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ASK OCE — February 23, 2007 — Vol. 2, Issue 2

Several of NASA’s highest-ranking officials addressed nearly 1200 participants at PM Challenge 2007 in Galveston, Texas.

The fourth annual conference attracted approximately two hundred more participants than the 2006 event, which was held in the same location. Featured speakers from NASA Headquarters this year included Associate Administrator Rex Geveden, Chief Safety and Mission Assurance Officer Bryan O’Connor, Associate Administrator for Space Operations William Gerstenmaier, and Chief Engineer Chris Scolese.

Associate Administrator Rex Geveden offered an overview of senior management’s “game plan” for achieving the six goals articulated in the 2006 NASA Strategic Plan. He described the game plan as having three components: strategic portfolio management, institutional management, and organizational governance. “One of the reasons why the game plan is not formally included in the body of policy anywhere is because it would change, because emphases change,” he said. At this point in time, he said he believes that NASA’s strategic management principles are supporting the agency’s efforts to achieve its goals and earn the confidence of its stakeholders. Noting that the confidence-building process has been a gradual one, he said, “We have to prove to our stakeholders that we deserve this vision that we have, that we deserve to be entrusted with the required resources, and to accept the risks on behalf of the American citizens in the execution of the nation’s civil space program.”

Chief Safety and Mission Assurance Officer Bryan O’Connor spoke about communications and its role in knowledge sharing. “How do you take communications and make knowledge out of it?” he asked. Given the sheer volume of information associated with NASA’s work, he framed this challenge in terms of quality management expert Dr. Joseph Juran’s management principle of separating the “vital few” from the “useful many.” Citing an anonymous Marine adage “Communications is too important to be left to the communicators,” he said that responsibility for effective communications extends beyond dedicated communications specialists to everyone in the workforce. “When we see a problem with communications, let’s not just wave our hands about it. Let’s take action.”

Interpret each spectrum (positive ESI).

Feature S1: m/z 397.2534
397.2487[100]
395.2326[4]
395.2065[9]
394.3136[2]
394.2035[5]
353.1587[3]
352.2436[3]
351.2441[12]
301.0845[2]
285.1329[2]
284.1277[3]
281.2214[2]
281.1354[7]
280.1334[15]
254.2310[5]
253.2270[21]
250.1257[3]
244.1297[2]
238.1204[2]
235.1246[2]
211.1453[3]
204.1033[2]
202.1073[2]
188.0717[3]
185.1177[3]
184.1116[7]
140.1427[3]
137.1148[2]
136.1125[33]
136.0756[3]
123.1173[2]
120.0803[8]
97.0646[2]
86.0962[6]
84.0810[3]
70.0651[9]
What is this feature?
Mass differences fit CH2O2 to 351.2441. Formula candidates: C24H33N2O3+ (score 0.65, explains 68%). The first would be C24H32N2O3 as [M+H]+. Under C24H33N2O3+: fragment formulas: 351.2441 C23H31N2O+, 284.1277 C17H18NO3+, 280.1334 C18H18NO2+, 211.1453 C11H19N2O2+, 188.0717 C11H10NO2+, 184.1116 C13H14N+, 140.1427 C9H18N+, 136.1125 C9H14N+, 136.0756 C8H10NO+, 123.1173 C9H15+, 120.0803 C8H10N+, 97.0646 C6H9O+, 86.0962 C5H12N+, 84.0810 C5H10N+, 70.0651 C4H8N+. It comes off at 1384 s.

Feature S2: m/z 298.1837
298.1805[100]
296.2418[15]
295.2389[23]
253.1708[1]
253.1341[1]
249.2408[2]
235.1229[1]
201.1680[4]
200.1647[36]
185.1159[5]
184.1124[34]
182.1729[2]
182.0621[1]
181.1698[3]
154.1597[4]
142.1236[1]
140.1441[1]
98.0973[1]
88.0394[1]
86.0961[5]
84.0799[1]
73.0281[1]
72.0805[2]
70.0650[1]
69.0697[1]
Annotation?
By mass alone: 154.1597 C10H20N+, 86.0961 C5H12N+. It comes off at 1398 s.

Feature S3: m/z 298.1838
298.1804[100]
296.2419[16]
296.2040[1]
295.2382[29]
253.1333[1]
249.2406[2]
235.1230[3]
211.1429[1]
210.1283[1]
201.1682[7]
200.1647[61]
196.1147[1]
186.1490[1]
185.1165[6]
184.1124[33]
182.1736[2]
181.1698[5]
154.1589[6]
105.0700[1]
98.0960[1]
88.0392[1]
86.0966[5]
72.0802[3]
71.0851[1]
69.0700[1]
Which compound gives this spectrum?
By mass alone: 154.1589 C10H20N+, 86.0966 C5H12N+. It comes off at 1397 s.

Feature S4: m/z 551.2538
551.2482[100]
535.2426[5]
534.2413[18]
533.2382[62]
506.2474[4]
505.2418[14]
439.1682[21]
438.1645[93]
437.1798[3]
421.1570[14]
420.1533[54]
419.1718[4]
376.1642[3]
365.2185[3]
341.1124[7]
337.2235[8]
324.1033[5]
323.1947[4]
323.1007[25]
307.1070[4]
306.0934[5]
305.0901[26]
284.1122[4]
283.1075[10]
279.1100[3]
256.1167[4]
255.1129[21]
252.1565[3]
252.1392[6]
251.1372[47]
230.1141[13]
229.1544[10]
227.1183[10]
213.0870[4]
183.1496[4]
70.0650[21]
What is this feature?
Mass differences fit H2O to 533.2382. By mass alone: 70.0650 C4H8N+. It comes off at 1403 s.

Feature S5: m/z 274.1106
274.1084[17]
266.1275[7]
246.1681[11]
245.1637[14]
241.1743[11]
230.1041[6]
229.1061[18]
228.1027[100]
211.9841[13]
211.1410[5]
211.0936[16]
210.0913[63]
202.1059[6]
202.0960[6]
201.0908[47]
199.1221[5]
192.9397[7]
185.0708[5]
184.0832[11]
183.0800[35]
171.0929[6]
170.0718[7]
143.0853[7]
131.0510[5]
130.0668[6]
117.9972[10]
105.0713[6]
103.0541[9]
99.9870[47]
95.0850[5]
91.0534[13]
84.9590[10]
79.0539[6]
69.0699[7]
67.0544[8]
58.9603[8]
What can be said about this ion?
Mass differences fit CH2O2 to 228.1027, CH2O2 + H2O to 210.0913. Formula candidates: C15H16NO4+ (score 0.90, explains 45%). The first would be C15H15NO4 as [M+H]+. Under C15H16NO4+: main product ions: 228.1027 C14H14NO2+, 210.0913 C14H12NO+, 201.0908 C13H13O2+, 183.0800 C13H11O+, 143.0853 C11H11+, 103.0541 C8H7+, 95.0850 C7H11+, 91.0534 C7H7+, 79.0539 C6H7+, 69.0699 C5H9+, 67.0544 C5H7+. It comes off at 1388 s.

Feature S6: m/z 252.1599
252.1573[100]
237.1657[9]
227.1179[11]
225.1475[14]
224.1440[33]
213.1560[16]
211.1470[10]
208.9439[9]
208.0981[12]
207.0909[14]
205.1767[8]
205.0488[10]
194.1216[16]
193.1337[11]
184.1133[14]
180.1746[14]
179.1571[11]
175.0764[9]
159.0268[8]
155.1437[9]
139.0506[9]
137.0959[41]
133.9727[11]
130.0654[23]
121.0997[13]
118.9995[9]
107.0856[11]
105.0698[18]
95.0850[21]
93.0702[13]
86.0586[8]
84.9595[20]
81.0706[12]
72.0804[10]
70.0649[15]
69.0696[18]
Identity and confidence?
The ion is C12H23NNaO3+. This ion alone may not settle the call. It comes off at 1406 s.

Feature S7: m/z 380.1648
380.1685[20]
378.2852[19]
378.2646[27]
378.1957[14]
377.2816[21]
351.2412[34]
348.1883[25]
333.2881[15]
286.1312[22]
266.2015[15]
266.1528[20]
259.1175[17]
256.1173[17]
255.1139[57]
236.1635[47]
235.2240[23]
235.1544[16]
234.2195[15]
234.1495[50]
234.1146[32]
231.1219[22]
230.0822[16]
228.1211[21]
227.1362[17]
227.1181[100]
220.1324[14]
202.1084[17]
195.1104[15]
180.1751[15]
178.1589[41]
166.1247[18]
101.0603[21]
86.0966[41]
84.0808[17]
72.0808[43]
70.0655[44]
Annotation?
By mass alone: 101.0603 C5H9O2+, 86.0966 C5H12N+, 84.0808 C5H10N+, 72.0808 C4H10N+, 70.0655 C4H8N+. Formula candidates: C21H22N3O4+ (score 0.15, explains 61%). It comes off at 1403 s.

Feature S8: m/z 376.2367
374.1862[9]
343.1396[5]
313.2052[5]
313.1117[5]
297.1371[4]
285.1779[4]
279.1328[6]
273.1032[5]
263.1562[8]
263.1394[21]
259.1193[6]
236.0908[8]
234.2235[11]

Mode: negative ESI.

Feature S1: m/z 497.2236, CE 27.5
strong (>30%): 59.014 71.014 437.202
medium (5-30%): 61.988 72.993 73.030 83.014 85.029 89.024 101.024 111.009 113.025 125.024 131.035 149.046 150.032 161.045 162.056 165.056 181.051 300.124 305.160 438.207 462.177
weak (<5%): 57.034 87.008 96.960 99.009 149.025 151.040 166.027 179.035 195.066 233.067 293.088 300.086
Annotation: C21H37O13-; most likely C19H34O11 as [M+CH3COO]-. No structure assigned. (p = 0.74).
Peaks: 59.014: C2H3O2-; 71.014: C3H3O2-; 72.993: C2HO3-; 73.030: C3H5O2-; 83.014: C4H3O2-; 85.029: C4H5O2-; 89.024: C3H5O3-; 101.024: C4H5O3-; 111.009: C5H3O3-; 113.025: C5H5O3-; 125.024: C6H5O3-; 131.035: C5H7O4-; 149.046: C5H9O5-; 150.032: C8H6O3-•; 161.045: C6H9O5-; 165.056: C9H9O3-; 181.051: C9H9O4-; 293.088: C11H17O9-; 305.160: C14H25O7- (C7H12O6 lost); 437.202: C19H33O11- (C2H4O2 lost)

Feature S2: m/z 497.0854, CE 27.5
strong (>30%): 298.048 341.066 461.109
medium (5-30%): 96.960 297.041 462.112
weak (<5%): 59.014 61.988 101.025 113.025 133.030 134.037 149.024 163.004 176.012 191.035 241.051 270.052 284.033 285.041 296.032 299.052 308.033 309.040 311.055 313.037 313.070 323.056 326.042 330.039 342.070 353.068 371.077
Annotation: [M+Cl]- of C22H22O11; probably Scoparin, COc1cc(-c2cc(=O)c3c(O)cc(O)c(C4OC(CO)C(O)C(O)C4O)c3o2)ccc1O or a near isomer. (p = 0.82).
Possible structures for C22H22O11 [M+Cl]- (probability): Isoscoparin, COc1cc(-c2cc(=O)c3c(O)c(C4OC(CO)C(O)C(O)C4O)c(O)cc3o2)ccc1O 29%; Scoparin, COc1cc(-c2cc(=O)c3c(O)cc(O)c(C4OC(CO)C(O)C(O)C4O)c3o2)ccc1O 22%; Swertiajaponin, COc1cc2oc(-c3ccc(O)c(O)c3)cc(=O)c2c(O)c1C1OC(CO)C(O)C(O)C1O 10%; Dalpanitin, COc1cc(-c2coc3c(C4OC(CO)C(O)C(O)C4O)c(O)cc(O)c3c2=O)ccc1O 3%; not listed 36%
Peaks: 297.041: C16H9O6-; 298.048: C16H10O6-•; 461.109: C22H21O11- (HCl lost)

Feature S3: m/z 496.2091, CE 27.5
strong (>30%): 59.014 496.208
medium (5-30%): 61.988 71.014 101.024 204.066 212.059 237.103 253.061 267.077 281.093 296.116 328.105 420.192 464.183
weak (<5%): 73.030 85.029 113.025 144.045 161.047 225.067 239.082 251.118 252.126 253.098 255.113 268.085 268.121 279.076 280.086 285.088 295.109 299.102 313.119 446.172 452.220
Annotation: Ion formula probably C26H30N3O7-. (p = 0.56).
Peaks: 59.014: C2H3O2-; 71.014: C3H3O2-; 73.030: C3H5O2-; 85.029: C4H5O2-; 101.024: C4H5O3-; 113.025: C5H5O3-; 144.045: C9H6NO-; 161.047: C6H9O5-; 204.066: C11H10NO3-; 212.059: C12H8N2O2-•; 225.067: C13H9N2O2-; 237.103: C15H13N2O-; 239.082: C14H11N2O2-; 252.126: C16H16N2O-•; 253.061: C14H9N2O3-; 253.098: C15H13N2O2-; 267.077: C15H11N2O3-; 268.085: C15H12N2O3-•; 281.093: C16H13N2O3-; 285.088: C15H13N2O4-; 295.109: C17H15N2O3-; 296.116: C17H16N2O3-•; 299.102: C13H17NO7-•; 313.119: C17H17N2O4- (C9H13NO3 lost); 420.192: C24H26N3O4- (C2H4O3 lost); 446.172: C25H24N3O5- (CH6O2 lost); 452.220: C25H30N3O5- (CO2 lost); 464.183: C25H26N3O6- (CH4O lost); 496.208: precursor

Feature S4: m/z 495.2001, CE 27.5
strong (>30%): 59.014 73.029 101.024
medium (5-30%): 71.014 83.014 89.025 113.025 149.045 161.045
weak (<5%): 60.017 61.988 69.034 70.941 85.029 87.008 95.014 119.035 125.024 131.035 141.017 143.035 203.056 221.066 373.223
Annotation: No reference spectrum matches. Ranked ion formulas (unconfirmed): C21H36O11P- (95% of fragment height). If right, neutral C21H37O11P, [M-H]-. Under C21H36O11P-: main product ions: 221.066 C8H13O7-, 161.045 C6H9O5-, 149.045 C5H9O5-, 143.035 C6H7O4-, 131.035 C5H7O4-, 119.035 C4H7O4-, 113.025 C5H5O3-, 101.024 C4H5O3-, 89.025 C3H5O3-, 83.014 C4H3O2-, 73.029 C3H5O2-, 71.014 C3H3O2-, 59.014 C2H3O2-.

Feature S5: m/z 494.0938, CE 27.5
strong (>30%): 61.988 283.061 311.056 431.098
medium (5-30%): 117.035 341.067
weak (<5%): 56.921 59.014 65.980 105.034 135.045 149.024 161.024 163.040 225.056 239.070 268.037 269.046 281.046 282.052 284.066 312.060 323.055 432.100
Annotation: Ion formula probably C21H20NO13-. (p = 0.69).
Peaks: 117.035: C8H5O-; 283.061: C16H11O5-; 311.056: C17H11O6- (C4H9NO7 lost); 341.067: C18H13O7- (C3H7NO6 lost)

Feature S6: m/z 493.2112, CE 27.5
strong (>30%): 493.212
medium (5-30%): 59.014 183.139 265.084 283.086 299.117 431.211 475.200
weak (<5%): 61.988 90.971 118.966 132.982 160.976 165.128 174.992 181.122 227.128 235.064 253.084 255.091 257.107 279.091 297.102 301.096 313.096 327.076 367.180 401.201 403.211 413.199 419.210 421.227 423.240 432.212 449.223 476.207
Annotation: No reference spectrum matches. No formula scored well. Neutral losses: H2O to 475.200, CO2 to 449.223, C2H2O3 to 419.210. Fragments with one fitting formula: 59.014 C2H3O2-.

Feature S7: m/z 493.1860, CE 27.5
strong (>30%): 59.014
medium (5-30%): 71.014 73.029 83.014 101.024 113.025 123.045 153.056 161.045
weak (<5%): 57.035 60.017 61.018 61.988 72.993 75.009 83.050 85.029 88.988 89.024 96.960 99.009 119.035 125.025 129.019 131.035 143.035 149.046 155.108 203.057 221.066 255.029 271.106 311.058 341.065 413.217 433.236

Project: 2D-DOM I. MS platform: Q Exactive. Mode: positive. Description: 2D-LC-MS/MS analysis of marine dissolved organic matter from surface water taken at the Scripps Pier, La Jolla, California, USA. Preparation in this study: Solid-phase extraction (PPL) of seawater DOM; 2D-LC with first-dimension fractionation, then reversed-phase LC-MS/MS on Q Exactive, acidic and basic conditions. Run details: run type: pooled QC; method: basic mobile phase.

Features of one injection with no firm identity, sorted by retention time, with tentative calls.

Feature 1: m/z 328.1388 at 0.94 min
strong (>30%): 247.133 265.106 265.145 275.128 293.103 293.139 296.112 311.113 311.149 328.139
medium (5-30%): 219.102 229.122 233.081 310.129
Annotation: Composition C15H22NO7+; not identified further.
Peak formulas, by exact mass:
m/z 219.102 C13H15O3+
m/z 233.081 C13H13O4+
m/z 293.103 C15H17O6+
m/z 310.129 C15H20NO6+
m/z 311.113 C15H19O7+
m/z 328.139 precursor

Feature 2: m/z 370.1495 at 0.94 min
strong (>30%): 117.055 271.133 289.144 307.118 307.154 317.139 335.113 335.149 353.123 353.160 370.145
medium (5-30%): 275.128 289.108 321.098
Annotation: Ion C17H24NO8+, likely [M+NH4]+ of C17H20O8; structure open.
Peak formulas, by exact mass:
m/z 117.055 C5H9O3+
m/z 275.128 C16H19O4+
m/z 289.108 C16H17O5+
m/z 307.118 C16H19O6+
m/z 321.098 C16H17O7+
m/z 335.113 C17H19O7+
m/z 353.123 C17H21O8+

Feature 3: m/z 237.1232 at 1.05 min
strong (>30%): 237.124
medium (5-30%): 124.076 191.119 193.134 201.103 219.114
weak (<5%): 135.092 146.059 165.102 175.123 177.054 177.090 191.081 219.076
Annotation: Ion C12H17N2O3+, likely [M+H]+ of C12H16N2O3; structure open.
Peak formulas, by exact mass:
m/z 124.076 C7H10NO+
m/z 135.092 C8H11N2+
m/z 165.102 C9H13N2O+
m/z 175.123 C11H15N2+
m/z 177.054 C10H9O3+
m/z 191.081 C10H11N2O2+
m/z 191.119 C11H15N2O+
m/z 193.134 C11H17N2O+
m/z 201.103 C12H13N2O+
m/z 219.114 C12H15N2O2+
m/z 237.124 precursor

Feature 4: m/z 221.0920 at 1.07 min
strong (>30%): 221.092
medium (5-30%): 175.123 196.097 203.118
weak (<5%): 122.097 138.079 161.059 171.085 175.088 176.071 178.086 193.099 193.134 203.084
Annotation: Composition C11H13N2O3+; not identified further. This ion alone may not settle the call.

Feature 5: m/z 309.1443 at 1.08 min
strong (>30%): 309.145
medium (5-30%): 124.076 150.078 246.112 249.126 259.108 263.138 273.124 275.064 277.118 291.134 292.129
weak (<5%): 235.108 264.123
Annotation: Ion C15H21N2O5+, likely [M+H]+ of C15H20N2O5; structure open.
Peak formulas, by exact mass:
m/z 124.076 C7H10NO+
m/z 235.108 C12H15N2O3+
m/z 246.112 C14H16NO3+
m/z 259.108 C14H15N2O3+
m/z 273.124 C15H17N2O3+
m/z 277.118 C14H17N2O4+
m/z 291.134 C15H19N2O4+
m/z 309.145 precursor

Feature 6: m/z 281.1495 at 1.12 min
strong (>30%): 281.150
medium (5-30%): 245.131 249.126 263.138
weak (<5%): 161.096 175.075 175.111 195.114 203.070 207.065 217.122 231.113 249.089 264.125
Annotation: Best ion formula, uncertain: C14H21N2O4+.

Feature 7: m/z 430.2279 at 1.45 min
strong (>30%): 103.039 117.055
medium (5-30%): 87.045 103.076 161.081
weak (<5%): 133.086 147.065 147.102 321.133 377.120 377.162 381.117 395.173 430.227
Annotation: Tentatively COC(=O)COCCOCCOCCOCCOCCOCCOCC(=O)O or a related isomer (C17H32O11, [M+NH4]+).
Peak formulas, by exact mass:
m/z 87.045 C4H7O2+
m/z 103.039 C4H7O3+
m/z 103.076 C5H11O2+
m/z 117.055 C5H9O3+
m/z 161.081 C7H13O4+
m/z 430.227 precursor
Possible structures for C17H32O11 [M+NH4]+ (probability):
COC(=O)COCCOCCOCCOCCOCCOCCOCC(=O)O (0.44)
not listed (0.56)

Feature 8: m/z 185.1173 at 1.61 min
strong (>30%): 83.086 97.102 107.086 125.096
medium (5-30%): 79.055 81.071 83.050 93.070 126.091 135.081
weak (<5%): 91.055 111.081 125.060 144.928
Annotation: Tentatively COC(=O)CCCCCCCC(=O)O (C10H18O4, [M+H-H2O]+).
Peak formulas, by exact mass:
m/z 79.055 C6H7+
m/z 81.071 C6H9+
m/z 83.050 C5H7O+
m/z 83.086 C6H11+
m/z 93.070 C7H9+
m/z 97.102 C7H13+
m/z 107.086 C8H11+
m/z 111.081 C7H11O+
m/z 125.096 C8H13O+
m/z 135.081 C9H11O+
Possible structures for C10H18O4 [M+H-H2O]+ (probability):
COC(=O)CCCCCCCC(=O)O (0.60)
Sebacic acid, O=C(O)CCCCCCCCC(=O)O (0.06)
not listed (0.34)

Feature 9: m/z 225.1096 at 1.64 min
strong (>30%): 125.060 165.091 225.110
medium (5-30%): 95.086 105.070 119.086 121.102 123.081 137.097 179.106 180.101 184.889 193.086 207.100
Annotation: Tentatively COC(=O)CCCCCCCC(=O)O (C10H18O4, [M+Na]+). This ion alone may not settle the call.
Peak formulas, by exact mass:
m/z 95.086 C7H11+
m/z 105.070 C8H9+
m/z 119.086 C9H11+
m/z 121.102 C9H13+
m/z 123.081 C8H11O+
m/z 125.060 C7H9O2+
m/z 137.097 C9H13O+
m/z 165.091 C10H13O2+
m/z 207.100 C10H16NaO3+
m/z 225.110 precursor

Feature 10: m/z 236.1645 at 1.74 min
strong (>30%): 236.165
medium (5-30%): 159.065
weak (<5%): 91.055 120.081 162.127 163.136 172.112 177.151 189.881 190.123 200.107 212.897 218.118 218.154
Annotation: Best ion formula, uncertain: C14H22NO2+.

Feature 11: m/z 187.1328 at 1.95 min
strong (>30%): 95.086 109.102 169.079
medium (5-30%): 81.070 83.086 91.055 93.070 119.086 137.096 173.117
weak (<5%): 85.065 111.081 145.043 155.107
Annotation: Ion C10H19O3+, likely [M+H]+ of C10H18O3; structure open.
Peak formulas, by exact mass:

Associate Administrator for Space Operations William Gerstenmaier focused on the hazards of information overload. “There’s so much data out there that if you grab all that data, you will be engulfed by this web, this viral network of data, and you’re going to be not as effective or efficient as you would be if you didn’t grab all that data.” He noted that a downside to constant email traffic is that it never allows time for reflective decision-making. “Be reflective when you can and reactive when you have to be,” he said.

Chief Engineer Chris Scolese spoke about the relationship between the project manager and the chief or lead systems engineer. “How often have we heard from the program or project that engineering does not care about cost or schedule or that engineers keep on adding requirements without regard to impact? Conversely we hear from engineering that the project or program only cares about cost or schedule or that the program is ignoring physics or sound engineering,” he said. “Like all myths there is some truth to these comments. However, they are also gross exaggerations of a very complicated process to develop a spacecraft.”

Read the full schedule of speakers and sessions that took place at the conference.

In This Issue

Message from the Chief Engineer

NASA on the Hill: Marburger Testifies on R&D Budget

This Week in NASA History: Discoverer 1

PM Challenge Executive Leadership Roundup

What’s Ahead for Project Management: A Roundtable Discussion with PMI

22nd Annual George M. Low Awards: Presented at PM Challenge 2007

Integrating Risk and Knowledge Management in ESMD

Hugh Woodward on Surprising Keys to Project Success

What’s the Situation?

Let’s Talk Risk Management

APPEL Masters Forum: Call for Nominees and Speakers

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